As I said earlier, the speeches this week do not represent the totality of the policies of any country; far from it, of course. However, by giving us an idea about their priorities, we see a group of countries that either concentrate solely on their domestic problems, identify their interests with those of richer countries, or just look in the developed world a responsible for their poor results. At the same time, these speeches show another group of countries that, after identifying problems at the regional level, are working together to solve them, and to seize the many opportunities that the region also offers.

It is important that the experience of previous models whose failure was due in large part to the lack of recognition of the importance of horizontal links between countries with similar situations, serves as an example for the politics of the coming years and, thus, the regional cooperation model prevails. However, in many cases it is easier for each country to develop cooperation mechanisms with richer countries than promoting cooperation with their counterparts, which makes regional integration even more difficult. The determined attitude of countries like Brazil generates some optimism, so it is necessary that other countries in the region follow suit. It is time to stop looking north to, finally, develop a regional project that will allow Latin America to compete with the other blocks that are being formed around the world.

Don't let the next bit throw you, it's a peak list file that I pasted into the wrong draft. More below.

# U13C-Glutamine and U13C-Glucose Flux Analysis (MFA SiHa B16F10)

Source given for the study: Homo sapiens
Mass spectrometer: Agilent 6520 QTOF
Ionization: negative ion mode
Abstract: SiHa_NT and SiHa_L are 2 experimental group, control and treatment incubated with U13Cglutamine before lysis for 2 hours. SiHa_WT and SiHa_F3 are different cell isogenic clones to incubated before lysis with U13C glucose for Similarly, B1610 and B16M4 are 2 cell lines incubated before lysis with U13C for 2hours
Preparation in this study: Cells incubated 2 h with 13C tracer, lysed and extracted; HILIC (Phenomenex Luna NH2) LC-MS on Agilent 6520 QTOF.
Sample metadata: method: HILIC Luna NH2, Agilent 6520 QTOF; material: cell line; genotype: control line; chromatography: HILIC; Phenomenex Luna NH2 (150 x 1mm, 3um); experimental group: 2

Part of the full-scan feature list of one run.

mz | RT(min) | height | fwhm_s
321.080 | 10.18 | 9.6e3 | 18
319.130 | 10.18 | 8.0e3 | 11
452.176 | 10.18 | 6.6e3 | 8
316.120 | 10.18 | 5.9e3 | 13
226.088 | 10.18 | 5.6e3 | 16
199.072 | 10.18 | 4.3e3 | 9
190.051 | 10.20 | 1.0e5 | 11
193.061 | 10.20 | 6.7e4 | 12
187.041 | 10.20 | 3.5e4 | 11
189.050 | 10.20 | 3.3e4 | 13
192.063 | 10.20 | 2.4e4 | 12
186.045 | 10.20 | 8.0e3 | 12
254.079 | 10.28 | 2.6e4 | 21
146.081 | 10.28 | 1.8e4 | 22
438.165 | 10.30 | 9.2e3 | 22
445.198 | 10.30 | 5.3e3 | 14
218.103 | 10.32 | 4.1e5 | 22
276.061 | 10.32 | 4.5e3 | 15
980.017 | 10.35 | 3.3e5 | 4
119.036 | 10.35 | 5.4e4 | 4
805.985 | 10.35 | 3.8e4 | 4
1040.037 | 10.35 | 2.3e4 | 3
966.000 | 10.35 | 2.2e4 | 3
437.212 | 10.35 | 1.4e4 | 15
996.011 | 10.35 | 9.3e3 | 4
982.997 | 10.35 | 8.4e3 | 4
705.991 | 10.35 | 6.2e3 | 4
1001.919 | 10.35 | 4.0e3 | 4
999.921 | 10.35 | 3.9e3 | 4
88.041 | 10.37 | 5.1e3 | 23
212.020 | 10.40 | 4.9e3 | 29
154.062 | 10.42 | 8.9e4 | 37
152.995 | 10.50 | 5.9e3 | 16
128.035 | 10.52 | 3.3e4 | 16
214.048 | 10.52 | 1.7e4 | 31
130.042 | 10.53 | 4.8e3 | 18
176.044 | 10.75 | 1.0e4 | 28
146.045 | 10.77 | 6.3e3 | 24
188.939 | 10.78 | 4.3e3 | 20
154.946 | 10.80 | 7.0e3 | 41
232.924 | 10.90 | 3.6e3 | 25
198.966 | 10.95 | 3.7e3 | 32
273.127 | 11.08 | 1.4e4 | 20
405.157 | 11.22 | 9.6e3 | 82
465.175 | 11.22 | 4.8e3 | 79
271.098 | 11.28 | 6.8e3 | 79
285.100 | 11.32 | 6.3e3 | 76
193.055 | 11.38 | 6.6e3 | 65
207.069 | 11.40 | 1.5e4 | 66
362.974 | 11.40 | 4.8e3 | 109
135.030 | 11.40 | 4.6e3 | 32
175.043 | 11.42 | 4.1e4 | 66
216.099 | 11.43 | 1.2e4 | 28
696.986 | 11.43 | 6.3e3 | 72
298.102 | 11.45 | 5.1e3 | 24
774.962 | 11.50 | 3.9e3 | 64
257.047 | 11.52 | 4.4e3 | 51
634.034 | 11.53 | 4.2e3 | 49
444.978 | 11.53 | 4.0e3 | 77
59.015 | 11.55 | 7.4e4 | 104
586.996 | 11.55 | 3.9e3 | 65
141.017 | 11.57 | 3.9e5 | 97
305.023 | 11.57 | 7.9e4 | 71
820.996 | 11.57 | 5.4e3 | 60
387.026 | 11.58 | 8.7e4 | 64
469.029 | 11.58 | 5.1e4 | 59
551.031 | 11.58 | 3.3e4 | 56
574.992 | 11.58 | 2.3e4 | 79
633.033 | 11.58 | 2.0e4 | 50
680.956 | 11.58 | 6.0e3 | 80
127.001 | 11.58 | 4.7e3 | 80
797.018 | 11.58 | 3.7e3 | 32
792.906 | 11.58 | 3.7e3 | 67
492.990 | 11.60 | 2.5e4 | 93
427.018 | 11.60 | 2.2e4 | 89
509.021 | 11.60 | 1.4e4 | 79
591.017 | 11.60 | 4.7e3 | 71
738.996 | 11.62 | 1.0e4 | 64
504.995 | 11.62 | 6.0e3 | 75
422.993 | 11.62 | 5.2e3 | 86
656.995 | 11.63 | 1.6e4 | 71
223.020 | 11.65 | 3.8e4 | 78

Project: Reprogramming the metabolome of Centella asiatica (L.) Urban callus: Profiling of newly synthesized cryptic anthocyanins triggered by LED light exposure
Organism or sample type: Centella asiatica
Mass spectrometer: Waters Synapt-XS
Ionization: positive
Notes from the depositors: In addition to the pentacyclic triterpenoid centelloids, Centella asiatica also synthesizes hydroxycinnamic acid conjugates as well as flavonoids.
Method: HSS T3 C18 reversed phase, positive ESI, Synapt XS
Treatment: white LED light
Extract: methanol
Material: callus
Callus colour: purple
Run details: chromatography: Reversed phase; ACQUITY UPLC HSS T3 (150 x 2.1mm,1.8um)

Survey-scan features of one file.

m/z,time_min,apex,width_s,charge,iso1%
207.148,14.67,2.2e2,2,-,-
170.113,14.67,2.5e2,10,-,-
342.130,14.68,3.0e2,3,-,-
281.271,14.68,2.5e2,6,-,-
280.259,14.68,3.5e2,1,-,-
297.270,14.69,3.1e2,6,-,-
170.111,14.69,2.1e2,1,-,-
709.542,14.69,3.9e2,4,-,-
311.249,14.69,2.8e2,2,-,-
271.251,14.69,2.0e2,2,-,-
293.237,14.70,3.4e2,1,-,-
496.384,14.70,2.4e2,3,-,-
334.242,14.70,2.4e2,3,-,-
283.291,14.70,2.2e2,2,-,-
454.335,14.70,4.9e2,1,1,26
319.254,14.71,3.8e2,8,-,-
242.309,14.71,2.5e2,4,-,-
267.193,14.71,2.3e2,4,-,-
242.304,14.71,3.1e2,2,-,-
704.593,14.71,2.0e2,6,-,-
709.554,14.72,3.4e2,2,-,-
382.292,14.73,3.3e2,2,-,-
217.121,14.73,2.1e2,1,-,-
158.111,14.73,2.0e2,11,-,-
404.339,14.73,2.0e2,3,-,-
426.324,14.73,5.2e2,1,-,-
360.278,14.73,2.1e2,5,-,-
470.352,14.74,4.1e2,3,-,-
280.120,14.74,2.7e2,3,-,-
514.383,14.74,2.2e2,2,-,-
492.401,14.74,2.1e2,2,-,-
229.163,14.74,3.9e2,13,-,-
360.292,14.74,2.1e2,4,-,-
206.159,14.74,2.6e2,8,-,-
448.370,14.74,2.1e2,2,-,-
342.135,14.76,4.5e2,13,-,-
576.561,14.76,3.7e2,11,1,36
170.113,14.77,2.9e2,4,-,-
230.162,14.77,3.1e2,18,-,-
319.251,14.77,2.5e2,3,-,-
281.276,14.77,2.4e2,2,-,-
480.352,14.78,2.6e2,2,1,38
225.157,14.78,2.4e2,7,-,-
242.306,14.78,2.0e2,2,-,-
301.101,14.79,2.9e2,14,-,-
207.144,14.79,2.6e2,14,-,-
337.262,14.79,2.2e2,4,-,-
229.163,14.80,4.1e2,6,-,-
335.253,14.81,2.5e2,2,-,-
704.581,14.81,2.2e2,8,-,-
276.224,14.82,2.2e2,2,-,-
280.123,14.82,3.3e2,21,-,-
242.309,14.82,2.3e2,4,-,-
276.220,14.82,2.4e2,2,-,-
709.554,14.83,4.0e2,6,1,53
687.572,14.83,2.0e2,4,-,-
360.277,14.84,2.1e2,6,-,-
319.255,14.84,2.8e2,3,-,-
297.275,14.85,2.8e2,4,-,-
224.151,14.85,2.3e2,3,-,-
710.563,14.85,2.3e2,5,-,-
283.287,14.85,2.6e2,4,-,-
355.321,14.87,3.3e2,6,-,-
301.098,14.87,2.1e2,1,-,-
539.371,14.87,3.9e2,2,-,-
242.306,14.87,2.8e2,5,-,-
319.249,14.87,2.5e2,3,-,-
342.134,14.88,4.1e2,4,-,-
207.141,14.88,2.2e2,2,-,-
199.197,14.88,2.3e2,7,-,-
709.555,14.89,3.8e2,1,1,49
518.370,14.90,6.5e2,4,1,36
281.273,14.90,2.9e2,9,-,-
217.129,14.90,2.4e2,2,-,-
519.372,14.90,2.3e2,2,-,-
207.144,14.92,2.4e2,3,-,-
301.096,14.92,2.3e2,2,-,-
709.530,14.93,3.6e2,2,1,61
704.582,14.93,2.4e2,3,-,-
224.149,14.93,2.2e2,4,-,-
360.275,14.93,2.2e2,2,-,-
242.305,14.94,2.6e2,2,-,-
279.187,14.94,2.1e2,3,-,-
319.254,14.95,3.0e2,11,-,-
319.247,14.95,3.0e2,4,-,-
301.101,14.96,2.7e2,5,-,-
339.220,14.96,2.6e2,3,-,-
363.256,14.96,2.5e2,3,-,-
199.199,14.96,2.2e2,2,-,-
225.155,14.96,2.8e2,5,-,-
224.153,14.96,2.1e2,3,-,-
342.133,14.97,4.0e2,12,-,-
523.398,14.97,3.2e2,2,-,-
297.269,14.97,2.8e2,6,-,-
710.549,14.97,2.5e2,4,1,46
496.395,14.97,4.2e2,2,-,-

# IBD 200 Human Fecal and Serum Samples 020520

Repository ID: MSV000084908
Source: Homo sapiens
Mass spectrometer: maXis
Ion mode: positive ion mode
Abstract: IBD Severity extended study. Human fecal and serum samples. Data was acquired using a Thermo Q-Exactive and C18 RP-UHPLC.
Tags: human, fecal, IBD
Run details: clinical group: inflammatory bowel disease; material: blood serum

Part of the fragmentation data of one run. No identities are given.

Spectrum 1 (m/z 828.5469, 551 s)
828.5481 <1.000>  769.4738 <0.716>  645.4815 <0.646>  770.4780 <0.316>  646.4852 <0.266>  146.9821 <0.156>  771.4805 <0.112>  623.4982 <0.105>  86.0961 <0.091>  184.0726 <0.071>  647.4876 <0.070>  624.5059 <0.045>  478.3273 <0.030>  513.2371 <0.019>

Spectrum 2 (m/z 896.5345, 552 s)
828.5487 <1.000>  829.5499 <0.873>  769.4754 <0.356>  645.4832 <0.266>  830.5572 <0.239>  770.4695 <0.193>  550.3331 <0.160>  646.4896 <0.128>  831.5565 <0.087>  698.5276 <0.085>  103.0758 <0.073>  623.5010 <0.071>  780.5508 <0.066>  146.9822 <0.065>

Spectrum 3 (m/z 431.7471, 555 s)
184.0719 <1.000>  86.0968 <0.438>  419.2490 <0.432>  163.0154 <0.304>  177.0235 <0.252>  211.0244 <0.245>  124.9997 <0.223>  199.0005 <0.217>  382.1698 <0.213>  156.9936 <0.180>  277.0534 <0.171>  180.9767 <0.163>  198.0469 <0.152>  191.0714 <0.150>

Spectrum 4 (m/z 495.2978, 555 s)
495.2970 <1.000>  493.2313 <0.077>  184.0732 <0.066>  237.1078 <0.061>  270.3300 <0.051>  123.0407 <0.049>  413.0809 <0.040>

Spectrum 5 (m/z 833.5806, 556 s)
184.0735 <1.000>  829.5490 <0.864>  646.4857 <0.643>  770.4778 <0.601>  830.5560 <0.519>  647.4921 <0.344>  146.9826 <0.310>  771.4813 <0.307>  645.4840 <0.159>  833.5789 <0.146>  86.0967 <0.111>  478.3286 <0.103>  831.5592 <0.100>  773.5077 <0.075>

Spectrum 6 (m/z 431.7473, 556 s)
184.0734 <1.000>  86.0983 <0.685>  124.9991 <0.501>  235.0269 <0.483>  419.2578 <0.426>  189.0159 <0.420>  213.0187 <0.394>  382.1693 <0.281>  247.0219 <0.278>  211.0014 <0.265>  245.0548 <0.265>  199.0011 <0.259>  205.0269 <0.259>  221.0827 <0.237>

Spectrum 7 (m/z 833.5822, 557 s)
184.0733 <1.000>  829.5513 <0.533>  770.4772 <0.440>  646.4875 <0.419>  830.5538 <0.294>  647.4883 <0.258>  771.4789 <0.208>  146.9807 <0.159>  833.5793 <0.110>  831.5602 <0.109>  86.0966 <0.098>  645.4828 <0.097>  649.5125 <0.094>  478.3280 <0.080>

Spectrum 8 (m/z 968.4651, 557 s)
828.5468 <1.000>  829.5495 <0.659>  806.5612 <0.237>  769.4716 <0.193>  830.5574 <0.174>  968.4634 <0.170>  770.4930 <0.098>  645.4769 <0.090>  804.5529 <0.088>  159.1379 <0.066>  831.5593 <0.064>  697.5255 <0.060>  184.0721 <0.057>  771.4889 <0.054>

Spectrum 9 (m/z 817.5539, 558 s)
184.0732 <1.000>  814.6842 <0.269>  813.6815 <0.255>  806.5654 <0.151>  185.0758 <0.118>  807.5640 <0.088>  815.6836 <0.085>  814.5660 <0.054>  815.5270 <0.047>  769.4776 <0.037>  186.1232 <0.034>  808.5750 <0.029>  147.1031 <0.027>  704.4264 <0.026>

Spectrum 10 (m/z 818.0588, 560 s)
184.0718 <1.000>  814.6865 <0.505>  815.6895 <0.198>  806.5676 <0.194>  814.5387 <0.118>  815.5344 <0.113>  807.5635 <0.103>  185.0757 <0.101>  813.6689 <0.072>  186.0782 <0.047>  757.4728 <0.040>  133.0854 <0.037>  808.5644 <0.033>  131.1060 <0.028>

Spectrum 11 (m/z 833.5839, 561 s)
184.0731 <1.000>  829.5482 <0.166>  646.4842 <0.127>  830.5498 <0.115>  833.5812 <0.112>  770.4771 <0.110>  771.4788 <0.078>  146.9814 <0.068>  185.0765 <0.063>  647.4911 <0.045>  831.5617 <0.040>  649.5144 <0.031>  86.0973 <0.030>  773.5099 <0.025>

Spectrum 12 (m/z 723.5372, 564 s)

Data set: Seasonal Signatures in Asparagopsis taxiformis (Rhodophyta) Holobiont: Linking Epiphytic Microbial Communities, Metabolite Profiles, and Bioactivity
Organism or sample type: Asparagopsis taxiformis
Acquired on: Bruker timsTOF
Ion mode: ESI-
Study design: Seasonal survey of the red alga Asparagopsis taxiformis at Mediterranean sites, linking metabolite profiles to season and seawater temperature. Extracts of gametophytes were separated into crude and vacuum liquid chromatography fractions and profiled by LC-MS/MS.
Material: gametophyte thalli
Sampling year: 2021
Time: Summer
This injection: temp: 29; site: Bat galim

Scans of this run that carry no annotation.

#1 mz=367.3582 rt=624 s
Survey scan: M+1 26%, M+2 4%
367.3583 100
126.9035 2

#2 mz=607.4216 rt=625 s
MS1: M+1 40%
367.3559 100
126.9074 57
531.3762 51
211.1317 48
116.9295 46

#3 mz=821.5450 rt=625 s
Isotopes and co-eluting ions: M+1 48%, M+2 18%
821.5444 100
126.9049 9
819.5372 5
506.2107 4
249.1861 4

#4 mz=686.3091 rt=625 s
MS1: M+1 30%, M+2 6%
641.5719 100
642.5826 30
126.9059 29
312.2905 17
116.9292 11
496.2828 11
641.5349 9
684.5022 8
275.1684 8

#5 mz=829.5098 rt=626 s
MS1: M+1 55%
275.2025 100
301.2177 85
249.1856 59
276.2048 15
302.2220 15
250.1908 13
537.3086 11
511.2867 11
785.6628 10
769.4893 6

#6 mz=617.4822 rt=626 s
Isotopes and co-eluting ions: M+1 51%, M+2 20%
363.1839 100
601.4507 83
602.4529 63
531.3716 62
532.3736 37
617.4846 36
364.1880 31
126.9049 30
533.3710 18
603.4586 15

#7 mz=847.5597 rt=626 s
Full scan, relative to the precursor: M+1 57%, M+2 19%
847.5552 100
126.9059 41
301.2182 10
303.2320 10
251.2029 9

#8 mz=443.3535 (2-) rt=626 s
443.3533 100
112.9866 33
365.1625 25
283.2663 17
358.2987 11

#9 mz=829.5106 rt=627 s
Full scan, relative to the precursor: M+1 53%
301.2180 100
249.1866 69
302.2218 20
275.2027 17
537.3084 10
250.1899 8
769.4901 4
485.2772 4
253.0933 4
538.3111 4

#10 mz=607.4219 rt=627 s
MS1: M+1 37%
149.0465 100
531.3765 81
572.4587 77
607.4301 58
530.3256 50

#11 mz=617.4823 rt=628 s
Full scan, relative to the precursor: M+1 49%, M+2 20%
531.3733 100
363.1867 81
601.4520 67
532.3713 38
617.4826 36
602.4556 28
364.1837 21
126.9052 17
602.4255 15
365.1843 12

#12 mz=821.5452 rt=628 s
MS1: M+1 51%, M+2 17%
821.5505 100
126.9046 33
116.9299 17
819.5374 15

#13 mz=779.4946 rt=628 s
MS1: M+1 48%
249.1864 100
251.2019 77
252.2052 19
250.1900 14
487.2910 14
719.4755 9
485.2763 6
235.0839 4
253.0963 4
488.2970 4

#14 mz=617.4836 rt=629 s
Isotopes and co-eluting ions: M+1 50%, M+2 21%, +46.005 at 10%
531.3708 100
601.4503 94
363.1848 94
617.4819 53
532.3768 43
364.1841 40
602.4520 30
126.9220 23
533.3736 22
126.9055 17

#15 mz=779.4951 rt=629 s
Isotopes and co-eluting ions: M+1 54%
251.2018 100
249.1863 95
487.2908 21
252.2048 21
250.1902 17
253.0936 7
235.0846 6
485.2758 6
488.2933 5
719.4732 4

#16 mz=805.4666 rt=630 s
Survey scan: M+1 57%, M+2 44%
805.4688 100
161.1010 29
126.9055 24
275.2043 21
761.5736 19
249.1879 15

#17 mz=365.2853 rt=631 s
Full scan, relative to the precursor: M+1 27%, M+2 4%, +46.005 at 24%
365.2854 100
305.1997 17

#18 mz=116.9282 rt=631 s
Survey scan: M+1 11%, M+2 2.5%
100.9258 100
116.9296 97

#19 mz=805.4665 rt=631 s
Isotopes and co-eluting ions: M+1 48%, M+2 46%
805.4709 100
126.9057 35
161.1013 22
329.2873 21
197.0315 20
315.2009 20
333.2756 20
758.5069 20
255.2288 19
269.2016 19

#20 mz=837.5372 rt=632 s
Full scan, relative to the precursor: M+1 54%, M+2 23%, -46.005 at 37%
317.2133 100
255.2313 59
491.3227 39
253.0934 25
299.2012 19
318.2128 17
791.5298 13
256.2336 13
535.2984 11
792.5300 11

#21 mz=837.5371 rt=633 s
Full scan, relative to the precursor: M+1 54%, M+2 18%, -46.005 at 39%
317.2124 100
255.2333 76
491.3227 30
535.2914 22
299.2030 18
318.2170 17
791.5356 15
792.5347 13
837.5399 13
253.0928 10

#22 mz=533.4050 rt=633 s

With regard to the coherence of the discourses and visions of Latin Americans, it is interesting the perception of the region by its northern neighbor. Given the many problems around the world, it is not surprising that Obama's speech had only one mention of the region or any of their countries. What does seem like black humor is to see what that mention was. Towards the end of his speech the U.S. president said that "we also celebrate the courage of a President in Colombia who willingly stepped aside", to the astonishment of the Colombian delegation. Do not know those who write Obama's speeches that Uribe was unable to stay in office by a constitutional court ruling, and not by his "own will", or is it that some people are already interested in re-writing history? I would like to think that Obama was being sarcastic, but no one really understood.